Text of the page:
22 NOVEMBER 2008

Page 5

A child of our time

The Spectator

F rom the economic and psychological bedlam of the global downturn has emerged a particularly dangerous false dichotomy: namely, that there is somehow a choice for ministers...

Page 9

T he daughter and I spent the last few days before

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the American election in Arizona. On our first morning in Tucson we went running. She, nearly eight months pregnant, annoyingly still able to beat me into the ground....

Page 10

This Pre-Budget Report may be the manifesto launch for a January election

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G iven that Gordon Brown spent his adult life plotting to get into 10 Downing Street, he has been understandably quiet about his decision to leave it. Tony Blair’s old office...

Page 11

‘A money-financed tax cut is essentially equivalent to Milton Friedman’s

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famous “helicopter drop” of money.’ So said Ben Bernanke, now the chairman of the Fed, in a speech about how to ward off the ‘extremely small’ chance of deflation, which he...

Page 12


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MONDAY Hooray! We are the party of spending cuts and proud of it — at last! It really was a stroke of genius by Dave to put Mr Letwin in charge of drawing them up because Mr...

Page 14

Thank goodness we can have a run on the pound when we need one

The Spectator

Martin Vander Weyer looks ahead to next week’s Pre-Budget Report and reflects on George Osborne’s contentious remarks about the devaluation of sterling. It looks like Gordon...

Page 16

I loved Oliver Stone’s Bush film — and I know why the critics hated it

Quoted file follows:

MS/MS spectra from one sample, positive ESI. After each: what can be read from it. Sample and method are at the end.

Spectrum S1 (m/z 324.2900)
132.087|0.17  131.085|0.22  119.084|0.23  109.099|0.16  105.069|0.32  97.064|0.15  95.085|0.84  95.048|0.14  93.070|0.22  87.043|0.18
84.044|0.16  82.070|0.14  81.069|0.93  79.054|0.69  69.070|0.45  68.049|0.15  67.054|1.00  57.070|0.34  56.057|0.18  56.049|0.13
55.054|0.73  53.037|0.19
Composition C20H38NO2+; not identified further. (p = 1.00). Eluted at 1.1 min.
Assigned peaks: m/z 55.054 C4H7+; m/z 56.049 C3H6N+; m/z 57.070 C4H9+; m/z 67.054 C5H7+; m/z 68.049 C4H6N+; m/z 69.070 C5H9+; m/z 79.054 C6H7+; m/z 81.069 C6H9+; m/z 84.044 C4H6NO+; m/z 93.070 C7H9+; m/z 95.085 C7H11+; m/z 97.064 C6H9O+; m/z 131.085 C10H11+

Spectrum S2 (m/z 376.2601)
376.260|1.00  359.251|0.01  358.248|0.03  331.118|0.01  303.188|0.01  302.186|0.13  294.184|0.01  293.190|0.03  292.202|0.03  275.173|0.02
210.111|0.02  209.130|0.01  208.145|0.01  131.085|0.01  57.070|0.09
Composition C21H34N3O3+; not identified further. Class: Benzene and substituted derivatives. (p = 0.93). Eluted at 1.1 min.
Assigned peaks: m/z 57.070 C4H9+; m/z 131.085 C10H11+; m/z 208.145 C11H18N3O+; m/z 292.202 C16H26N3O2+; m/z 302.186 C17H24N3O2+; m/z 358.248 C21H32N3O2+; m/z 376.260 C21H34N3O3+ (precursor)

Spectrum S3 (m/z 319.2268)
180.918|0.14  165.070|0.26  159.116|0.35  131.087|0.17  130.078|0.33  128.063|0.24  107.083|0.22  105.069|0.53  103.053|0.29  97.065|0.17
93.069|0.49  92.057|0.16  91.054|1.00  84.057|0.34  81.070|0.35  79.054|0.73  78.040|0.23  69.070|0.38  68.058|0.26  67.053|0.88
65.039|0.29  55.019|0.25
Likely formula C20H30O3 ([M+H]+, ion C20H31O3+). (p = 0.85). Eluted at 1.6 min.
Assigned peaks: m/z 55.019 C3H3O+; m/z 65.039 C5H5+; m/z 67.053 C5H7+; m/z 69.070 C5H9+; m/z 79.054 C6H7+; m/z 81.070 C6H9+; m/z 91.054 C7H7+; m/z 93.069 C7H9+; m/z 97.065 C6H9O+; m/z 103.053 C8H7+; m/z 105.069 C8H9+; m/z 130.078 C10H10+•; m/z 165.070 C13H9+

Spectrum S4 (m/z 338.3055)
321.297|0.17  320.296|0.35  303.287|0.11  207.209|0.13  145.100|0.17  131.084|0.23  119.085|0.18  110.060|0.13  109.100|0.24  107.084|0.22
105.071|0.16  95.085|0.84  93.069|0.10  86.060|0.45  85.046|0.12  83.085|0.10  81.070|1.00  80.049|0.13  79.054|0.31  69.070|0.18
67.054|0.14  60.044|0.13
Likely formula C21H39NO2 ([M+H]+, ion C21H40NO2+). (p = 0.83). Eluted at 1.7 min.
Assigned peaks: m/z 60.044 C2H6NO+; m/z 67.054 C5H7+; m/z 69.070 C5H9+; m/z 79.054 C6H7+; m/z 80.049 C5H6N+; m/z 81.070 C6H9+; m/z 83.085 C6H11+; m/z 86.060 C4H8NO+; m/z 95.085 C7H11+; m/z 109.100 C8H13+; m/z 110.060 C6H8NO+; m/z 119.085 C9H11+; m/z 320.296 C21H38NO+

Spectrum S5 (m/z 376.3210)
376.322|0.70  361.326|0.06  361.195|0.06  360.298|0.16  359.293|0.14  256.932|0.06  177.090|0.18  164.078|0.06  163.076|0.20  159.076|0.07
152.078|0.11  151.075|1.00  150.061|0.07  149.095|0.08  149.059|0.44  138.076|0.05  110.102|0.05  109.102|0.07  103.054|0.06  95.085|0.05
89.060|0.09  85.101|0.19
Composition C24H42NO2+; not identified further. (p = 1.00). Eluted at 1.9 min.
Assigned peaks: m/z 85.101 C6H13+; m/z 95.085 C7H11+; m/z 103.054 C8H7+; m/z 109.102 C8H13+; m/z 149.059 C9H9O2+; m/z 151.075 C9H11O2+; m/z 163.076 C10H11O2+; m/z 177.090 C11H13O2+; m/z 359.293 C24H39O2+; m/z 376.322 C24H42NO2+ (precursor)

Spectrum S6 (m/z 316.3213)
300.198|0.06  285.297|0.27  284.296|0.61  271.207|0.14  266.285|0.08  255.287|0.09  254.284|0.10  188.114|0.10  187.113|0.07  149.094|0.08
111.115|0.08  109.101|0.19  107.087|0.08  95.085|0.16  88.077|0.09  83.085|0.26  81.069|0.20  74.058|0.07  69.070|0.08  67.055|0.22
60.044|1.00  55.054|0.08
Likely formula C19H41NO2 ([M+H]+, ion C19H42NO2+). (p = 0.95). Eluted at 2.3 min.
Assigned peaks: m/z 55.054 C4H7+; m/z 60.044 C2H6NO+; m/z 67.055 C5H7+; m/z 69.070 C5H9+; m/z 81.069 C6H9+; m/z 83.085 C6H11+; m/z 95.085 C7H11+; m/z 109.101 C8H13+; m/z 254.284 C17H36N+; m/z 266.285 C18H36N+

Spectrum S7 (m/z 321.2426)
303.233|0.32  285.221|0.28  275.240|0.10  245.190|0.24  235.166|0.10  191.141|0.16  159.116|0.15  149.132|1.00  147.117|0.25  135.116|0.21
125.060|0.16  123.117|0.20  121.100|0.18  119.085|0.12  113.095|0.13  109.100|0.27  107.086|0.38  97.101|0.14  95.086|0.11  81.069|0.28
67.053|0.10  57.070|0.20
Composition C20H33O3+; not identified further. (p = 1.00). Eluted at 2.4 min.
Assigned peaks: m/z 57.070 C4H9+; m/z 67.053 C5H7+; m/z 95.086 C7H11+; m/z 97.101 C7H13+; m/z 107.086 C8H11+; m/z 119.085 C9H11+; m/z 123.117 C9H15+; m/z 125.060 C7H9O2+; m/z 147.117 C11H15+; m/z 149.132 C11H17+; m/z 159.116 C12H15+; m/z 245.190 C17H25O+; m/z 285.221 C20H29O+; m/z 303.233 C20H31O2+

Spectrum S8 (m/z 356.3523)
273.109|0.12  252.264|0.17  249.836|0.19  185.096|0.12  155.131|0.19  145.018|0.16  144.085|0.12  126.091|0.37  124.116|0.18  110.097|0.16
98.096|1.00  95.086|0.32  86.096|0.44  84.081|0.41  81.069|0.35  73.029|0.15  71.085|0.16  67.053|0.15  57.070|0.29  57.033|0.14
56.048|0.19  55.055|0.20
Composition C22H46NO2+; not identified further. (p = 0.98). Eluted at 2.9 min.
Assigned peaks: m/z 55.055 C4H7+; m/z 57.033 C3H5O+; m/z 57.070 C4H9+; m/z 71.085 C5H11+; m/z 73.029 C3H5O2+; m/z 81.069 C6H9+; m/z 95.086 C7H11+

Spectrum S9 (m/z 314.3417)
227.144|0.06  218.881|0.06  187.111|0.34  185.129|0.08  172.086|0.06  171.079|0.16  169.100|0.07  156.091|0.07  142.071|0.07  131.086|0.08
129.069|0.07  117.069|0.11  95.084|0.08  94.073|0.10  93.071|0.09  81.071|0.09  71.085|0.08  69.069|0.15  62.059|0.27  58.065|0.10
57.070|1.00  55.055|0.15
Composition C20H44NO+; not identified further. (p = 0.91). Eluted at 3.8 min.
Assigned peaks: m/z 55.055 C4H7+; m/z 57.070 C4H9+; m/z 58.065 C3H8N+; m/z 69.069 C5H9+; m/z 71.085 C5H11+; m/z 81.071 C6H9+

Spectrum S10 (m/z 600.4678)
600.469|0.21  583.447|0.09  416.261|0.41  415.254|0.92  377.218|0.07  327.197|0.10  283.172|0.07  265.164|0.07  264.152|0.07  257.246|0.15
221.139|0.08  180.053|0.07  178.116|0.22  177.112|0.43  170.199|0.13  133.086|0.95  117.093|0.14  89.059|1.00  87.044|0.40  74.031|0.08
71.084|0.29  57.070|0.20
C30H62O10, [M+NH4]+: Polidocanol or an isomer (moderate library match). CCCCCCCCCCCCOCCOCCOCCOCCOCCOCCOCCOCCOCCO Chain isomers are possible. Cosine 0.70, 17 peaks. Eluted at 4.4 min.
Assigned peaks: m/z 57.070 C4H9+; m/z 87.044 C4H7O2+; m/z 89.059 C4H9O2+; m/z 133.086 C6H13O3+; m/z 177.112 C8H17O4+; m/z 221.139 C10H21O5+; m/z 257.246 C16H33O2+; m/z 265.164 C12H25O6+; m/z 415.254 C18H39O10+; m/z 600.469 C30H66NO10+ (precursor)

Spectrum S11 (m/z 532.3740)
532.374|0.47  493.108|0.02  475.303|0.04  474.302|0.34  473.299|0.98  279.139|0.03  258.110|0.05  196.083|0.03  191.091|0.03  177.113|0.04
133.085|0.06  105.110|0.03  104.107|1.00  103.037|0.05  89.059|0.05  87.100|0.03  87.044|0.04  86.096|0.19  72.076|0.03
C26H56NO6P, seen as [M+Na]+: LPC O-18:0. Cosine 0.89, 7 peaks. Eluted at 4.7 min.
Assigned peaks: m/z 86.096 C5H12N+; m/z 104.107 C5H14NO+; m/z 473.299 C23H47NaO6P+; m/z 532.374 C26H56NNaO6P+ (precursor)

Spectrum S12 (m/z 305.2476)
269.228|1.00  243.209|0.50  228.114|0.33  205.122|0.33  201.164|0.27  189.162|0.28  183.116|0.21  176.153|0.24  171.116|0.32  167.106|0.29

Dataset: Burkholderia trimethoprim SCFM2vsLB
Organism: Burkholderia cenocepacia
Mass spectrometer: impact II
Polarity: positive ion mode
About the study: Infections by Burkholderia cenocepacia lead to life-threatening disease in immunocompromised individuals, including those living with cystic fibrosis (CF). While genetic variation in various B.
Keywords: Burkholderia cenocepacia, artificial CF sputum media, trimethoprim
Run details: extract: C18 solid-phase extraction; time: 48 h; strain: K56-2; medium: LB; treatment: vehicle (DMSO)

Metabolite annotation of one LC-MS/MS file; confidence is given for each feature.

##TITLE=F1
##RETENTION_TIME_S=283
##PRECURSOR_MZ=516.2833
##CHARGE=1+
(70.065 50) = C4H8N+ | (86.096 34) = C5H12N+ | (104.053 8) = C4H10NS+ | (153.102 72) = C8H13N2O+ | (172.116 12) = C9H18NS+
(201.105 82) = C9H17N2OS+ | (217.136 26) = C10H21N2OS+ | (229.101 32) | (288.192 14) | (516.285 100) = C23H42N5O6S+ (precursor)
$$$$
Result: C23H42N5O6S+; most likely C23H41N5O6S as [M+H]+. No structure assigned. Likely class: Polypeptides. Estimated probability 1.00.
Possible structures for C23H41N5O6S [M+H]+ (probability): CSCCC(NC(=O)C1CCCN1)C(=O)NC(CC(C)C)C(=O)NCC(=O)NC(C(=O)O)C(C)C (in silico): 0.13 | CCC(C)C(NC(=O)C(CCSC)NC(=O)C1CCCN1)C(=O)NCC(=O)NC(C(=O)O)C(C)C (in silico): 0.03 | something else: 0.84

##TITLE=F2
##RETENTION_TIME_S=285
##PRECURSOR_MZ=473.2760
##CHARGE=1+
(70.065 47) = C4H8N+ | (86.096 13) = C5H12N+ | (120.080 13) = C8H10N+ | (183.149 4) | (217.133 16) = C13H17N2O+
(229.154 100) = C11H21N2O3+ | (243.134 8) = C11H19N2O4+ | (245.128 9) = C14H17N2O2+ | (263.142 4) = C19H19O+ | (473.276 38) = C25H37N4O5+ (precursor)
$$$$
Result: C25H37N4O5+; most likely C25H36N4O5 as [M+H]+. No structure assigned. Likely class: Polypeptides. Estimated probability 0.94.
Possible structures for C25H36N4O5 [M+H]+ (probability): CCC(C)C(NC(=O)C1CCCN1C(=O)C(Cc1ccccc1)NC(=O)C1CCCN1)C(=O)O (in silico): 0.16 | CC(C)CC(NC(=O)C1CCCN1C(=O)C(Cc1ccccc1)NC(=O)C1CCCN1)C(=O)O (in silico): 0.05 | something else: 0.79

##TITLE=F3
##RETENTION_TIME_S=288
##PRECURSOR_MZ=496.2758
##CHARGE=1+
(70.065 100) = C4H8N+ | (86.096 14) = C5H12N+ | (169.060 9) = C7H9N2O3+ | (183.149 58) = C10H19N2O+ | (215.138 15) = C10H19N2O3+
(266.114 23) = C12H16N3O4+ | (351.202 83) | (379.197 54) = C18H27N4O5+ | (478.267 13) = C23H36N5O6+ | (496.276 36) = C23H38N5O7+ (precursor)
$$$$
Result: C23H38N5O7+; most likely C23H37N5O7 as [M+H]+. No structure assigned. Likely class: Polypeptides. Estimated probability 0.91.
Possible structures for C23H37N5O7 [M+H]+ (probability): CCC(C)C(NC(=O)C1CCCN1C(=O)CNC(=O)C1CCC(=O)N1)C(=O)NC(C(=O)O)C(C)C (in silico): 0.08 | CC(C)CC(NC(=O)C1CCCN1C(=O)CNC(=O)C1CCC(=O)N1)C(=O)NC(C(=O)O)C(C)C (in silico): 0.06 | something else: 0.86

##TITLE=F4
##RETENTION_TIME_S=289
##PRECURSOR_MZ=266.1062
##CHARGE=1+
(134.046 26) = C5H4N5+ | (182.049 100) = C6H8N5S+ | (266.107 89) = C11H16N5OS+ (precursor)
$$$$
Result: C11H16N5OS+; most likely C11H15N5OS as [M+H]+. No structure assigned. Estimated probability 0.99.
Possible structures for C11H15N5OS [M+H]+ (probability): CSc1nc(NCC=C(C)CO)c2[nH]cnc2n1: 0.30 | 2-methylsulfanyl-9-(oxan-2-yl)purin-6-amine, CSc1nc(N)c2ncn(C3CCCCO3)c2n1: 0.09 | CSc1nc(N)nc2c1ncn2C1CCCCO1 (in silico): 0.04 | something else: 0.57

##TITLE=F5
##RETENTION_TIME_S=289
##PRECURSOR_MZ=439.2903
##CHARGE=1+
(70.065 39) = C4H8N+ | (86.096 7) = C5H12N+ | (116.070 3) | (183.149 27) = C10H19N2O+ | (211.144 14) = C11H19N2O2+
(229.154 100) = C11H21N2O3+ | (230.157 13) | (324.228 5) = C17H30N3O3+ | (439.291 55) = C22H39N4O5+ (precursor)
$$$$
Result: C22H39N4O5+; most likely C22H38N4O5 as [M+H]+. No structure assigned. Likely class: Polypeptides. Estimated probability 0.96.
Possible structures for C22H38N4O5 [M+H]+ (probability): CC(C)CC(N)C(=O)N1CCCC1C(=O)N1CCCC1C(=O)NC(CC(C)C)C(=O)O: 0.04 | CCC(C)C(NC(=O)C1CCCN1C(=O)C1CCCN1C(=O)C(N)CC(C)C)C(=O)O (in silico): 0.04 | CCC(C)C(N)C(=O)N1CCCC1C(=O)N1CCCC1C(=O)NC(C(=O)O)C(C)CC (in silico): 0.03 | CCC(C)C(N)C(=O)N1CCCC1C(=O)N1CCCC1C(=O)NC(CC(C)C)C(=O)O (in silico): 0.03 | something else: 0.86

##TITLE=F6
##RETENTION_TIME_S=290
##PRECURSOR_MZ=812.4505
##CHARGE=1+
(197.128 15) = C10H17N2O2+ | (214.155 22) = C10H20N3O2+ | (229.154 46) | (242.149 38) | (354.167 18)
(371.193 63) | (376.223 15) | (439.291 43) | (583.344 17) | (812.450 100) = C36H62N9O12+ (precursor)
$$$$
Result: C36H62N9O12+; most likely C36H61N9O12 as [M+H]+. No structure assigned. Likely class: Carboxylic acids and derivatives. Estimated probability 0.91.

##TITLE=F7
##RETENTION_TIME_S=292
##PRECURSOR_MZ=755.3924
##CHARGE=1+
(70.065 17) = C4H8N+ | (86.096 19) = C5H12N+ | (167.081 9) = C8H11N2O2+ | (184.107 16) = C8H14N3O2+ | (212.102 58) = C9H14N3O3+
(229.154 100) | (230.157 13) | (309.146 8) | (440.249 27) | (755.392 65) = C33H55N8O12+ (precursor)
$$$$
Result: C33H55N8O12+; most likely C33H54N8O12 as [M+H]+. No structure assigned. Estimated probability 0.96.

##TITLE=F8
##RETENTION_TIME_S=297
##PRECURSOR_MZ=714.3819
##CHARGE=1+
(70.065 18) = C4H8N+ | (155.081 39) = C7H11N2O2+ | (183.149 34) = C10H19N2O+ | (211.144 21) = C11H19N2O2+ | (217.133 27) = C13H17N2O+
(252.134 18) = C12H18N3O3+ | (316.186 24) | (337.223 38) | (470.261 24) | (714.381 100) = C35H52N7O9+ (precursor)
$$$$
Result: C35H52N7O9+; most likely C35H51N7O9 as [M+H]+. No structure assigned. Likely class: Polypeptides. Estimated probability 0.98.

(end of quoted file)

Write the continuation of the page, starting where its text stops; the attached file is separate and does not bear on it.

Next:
The Spectator

The movie W. did not provide the crude anti-Bush agitprop that the reviewers craved, says Rod Liddle . This was precisely its strength: we need to get inside the minds even of...

Page 22

Where is our inspiration when we most need it?

The Spectator

Bryan Forbes remembers listening to Churchill as a 14-yearold evacuee and now looks with envy at Obama’s capacity to galvanise hope. Where are his UK counterparts? A ll across...

Page 24

For a bit of perspective, try thinking Jurassic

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The first takeaways originated about 150 million years ago, says Christopher Lloyd ; global travel is pretty ancient, too. And as for democracy... B ees do democracy best. They...

Page 26

Ancient & modern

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Barack Obama has risen to power on the back of an enviable oratorical ability. But it is a two-edged sword. Ancient Greeks, who had a word for it (rhetoric) and were the first...

Don’t confuse conversation with dialogue or quips

The Spectator

Catherine Blyth says that conversation is an art: its essence is the acrobatic business of reading and changing minds — talking with people, not at them H ow would you feel if...

Page 28

T he other day, the 9.56 bus to the nearest train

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station was late and the people at the stop — of whom I was by far the youngest — began to grumble a little. Then, looming out of the mist, appeared the driver. ‘I’m sorry, the...

Page 30

The problem with Pakistan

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Sir: It is preposterous that Elliot Wilson pleads for the bailing out of Pakistan (‘Britain can’t afford a failed Pakistan’, 15 November). The country is not facing a natural...

Sock horror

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Sir: Venetia Thompson’s shock at finding cocaine in a sock (‘Cocaine in my sock drawer’, 15 November) reminds me of a similar quandary faced some years ago by an acquaintance of...

Brown’s scorched earth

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Sir: Fraser Nelson (‘How to fund tax cuts’, 15 November) and your leading article both point out the desirability of tax cuts, but acknowledge that there is little scope for...